In recent years, these floating-gate transistors have been modified to include a layer of ferroelectric material that exhibit electric polarizations, analogous to magnetic polarizations, in response to appropriate electrical signals. One electrical signal polarizes the material to represent a zero, and another signal oppositely polarizes the material to represent a one. The polarizations affect operation of the transistors in specific ways, which enables detection of their polarization states and thus recovery of stored data. Memory circuits using these ferroelectric memory transistors enjoy advantages, such as faster write cycles and lower power requirements, over conventional floating-gate memory circuits.
The present inventors have identified at least one problem with the conventional structure of these ferroelectric memory transistors. The conventional structure includes a semiconductive layer and a multi-layer gate structure stacked atop the semiconductive layer. Built upward from the semiconductive layer, the gate structure comprises a silicon-dioxide insulative layer, a metal layer, a ferroelectric layer, and a control gate.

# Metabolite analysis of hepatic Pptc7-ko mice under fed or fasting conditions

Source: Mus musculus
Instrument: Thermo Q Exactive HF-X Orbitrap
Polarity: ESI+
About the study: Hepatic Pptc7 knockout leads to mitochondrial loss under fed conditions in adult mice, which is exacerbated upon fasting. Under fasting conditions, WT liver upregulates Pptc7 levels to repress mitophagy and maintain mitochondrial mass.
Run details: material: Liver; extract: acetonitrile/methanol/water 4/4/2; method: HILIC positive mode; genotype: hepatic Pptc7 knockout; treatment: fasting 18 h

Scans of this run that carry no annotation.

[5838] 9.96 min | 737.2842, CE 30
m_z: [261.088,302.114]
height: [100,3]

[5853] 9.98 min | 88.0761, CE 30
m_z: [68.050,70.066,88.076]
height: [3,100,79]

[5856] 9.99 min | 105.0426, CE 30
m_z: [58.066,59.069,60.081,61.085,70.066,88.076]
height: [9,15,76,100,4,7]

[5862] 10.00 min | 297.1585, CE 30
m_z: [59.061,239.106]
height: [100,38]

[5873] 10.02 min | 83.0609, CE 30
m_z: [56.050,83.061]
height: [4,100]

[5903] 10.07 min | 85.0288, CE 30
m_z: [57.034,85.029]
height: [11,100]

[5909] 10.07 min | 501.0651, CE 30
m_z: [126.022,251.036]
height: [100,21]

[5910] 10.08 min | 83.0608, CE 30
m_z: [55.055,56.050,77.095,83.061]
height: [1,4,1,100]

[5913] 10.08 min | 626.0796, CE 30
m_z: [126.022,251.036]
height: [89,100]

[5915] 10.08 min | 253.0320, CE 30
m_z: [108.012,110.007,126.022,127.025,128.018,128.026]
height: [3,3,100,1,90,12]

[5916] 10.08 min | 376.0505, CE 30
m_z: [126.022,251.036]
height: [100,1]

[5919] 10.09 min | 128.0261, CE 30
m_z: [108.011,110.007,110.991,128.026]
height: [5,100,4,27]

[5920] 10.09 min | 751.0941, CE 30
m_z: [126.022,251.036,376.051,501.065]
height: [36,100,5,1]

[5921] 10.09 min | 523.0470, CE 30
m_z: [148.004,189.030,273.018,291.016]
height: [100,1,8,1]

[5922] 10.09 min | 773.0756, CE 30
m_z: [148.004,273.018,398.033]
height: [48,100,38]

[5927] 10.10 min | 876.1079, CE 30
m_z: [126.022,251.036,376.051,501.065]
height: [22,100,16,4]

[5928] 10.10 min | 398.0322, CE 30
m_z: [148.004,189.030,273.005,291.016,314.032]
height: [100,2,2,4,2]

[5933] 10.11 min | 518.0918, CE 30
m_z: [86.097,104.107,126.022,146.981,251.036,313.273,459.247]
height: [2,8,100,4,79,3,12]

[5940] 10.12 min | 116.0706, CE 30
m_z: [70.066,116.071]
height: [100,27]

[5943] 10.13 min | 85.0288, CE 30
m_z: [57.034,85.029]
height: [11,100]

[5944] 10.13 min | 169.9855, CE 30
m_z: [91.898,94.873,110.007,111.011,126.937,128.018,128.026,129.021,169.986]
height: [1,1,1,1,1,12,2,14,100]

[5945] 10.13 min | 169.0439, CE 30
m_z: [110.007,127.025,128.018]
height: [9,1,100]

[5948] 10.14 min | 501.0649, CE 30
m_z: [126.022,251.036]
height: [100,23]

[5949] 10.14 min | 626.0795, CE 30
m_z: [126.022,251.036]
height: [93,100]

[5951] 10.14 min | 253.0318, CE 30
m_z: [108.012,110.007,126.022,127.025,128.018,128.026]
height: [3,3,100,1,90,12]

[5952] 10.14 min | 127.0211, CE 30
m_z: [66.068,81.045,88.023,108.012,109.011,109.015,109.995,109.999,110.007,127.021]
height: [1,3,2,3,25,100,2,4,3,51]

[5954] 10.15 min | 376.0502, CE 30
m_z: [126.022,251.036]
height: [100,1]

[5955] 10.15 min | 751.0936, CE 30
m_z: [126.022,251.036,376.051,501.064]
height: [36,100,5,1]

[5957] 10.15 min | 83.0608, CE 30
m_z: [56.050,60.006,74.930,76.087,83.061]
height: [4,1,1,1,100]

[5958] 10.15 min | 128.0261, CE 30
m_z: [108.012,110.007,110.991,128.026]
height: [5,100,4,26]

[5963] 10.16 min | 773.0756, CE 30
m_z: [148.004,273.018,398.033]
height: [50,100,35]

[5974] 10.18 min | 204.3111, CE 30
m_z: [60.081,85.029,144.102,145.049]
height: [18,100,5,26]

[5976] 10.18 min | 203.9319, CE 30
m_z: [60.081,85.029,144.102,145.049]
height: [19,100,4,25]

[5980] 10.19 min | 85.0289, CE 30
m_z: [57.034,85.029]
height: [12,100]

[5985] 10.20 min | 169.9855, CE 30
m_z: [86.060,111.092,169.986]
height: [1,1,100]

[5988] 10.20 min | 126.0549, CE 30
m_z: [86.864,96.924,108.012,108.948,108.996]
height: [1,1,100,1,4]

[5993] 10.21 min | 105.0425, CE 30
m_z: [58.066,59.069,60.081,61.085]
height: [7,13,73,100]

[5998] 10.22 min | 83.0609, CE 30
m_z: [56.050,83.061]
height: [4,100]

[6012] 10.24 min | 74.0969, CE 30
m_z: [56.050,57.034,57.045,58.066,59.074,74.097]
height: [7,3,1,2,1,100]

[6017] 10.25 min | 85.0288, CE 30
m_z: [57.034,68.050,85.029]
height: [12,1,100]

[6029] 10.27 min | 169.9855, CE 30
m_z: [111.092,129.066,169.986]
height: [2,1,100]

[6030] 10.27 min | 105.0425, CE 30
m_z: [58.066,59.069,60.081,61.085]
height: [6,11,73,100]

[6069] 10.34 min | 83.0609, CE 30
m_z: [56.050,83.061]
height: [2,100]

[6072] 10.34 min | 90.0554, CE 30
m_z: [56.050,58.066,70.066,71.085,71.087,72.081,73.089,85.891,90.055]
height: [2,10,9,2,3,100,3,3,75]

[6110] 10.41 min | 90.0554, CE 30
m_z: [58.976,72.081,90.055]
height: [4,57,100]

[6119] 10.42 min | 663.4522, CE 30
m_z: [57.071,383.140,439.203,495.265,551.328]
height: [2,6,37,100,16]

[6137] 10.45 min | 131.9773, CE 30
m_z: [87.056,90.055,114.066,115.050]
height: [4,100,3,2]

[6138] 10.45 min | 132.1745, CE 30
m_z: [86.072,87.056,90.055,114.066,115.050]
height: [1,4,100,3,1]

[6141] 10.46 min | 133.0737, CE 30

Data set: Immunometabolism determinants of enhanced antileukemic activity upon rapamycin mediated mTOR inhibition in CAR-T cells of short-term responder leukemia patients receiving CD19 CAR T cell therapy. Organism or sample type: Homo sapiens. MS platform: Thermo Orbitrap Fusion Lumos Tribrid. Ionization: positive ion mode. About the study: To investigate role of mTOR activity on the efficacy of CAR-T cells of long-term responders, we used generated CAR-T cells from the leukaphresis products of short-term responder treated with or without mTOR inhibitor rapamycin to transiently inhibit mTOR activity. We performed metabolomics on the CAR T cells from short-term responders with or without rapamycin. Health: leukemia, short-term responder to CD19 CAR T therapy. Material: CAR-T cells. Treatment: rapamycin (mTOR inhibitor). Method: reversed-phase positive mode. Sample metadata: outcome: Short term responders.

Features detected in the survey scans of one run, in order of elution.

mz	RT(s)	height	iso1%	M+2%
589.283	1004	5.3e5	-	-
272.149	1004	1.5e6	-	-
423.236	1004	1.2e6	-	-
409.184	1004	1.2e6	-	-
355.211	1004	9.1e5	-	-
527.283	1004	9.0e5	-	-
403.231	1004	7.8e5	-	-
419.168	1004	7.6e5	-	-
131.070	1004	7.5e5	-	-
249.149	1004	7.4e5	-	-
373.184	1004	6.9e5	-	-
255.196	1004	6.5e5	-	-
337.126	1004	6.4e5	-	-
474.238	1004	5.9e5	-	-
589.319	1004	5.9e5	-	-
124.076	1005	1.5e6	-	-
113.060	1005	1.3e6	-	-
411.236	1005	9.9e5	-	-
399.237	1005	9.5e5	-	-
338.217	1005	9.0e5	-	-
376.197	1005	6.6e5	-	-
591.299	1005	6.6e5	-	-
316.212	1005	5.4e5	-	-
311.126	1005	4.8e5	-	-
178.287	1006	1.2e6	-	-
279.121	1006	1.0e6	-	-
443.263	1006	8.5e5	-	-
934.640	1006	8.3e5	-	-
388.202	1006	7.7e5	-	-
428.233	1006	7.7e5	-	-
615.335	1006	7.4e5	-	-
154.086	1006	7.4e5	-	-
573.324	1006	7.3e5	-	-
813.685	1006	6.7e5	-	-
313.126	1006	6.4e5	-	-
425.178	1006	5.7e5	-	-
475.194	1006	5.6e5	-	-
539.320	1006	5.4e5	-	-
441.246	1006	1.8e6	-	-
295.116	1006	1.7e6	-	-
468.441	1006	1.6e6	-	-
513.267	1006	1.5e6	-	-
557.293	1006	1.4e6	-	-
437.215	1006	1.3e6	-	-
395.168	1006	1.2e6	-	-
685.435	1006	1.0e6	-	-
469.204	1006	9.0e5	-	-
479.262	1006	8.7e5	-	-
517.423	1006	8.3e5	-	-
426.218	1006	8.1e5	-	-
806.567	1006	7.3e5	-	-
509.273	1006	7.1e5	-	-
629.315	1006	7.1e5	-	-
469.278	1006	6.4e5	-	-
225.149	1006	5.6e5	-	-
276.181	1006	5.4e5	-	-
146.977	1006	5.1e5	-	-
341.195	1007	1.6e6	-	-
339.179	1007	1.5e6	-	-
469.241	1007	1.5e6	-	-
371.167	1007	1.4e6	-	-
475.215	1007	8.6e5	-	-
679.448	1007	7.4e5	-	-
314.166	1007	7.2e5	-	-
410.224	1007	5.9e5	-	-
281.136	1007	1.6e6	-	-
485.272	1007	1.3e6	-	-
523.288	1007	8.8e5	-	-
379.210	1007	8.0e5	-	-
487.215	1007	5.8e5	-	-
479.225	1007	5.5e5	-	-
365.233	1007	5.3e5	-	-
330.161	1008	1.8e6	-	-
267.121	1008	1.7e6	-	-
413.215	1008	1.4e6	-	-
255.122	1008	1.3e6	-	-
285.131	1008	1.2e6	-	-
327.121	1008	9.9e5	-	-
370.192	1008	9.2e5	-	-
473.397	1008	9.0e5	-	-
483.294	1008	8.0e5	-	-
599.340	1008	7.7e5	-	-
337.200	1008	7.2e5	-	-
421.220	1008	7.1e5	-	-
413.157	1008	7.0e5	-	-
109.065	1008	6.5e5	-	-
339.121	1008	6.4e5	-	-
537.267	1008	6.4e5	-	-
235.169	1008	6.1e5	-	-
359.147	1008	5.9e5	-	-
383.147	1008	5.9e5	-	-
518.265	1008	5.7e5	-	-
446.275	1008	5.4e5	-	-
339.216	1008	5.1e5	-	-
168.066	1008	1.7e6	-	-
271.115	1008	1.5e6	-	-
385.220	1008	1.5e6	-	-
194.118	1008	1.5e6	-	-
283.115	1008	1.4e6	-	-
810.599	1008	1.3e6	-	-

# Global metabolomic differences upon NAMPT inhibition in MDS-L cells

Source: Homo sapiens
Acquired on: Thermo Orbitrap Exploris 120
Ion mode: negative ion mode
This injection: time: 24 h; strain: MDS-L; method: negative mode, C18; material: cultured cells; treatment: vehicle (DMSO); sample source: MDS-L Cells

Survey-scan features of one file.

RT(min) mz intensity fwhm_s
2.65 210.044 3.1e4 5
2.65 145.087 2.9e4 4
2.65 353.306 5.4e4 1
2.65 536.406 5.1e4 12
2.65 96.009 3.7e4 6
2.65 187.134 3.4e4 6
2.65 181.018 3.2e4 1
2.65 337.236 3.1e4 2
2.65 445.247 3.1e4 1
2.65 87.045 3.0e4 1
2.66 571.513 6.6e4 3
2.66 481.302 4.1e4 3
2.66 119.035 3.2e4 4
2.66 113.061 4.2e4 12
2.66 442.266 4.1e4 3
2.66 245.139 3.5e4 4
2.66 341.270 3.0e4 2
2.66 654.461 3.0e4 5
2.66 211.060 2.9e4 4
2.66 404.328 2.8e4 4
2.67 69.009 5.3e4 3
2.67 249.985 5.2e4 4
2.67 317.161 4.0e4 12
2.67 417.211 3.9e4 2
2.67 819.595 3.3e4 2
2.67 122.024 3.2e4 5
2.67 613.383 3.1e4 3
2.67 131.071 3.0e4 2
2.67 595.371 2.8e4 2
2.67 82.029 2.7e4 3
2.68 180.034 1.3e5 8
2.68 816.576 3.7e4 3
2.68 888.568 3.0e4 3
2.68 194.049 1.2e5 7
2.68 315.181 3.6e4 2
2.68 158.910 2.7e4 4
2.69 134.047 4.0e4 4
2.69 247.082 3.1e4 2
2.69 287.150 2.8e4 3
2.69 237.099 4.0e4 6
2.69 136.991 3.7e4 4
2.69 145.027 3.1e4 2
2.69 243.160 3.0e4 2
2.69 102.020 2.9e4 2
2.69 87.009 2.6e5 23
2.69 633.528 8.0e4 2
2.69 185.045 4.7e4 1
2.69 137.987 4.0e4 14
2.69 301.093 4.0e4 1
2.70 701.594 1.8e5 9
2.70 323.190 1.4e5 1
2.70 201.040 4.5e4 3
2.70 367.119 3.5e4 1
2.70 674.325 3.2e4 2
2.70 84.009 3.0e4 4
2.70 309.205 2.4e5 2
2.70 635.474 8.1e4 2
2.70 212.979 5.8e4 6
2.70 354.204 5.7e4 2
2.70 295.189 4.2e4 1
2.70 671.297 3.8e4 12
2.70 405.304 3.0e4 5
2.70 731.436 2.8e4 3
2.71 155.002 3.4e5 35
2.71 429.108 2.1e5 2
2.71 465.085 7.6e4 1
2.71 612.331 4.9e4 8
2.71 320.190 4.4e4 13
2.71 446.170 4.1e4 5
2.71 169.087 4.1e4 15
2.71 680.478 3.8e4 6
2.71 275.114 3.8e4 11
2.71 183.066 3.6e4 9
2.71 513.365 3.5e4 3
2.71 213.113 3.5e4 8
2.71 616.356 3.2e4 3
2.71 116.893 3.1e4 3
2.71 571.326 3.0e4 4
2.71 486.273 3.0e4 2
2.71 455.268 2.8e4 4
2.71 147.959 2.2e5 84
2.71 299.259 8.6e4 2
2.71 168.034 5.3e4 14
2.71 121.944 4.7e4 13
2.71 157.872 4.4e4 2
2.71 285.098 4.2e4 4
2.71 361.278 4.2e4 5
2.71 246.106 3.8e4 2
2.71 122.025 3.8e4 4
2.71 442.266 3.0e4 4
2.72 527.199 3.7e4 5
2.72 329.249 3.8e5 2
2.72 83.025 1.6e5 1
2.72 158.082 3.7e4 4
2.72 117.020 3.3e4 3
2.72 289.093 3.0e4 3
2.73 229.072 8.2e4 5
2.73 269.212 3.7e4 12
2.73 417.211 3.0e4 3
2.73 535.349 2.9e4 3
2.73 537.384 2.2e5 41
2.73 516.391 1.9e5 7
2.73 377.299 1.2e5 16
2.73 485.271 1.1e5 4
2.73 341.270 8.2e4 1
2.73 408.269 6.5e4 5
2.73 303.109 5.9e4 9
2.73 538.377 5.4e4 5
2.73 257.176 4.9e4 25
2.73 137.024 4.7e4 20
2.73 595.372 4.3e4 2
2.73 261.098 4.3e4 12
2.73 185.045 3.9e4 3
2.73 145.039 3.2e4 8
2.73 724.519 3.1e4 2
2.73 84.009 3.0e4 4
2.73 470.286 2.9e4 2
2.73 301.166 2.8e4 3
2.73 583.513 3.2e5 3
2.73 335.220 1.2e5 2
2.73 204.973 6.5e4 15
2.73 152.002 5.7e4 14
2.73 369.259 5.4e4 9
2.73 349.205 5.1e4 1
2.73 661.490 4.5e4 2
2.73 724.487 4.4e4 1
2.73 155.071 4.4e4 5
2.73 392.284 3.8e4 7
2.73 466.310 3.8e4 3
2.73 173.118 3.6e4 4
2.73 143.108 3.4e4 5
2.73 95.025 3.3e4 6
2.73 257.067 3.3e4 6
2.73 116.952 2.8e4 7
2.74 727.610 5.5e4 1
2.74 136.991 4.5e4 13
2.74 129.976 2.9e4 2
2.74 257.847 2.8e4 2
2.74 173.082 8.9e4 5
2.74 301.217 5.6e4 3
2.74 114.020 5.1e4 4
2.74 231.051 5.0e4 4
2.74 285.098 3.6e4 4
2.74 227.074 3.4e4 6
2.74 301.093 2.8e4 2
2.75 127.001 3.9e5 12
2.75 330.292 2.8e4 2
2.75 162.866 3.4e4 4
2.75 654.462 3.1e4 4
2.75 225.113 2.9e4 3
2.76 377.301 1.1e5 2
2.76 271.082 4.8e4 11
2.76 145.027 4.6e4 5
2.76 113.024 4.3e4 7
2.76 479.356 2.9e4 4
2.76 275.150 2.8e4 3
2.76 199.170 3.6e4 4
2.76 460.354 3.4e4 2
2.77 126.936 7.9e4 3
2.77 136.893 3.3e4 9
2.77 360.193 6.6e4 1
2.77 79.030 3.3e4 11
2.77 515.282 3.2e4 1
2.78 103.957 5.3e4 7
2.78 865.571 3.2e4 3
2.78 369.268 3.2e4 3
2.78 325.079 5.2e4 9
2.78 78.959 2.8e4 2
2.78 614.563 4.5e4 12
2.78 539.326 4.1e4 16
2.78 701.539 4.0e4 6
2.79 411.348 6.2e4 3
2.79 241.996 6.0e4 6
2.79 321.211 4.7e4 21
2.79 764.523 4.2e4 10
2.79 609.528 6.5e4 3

The problem is that the multilayer gate structure forces the insulative layer to withstand a greater portion of voltages applied to the control gate than the ferroelectric layer, even though the ferroelectric, because of its at least 100 times greater permittivity, can withstand greater voltages than the insulative layer. More precisely, the metal layer and the large difference in permittivities (or dielectric constants) of the silicon dioxide and conventional ferroelectric material (4 versus 400 or more) cause the gate structure to behave as a series connection of a small capacitor and a large capacitance, with a greater portion of any applied voltage falling across the silicon dioxide of the small capacitor than the ferroelectric layer of the large capacitor. The inventors expect this small-capacitor-large-capacitor behavior to compromise reliability as fabricators attempt to meet the demand for smaller ferroelectric memories using thinner insulative layers, which are more likely to breakdown under their disproportionate share of applied voltages.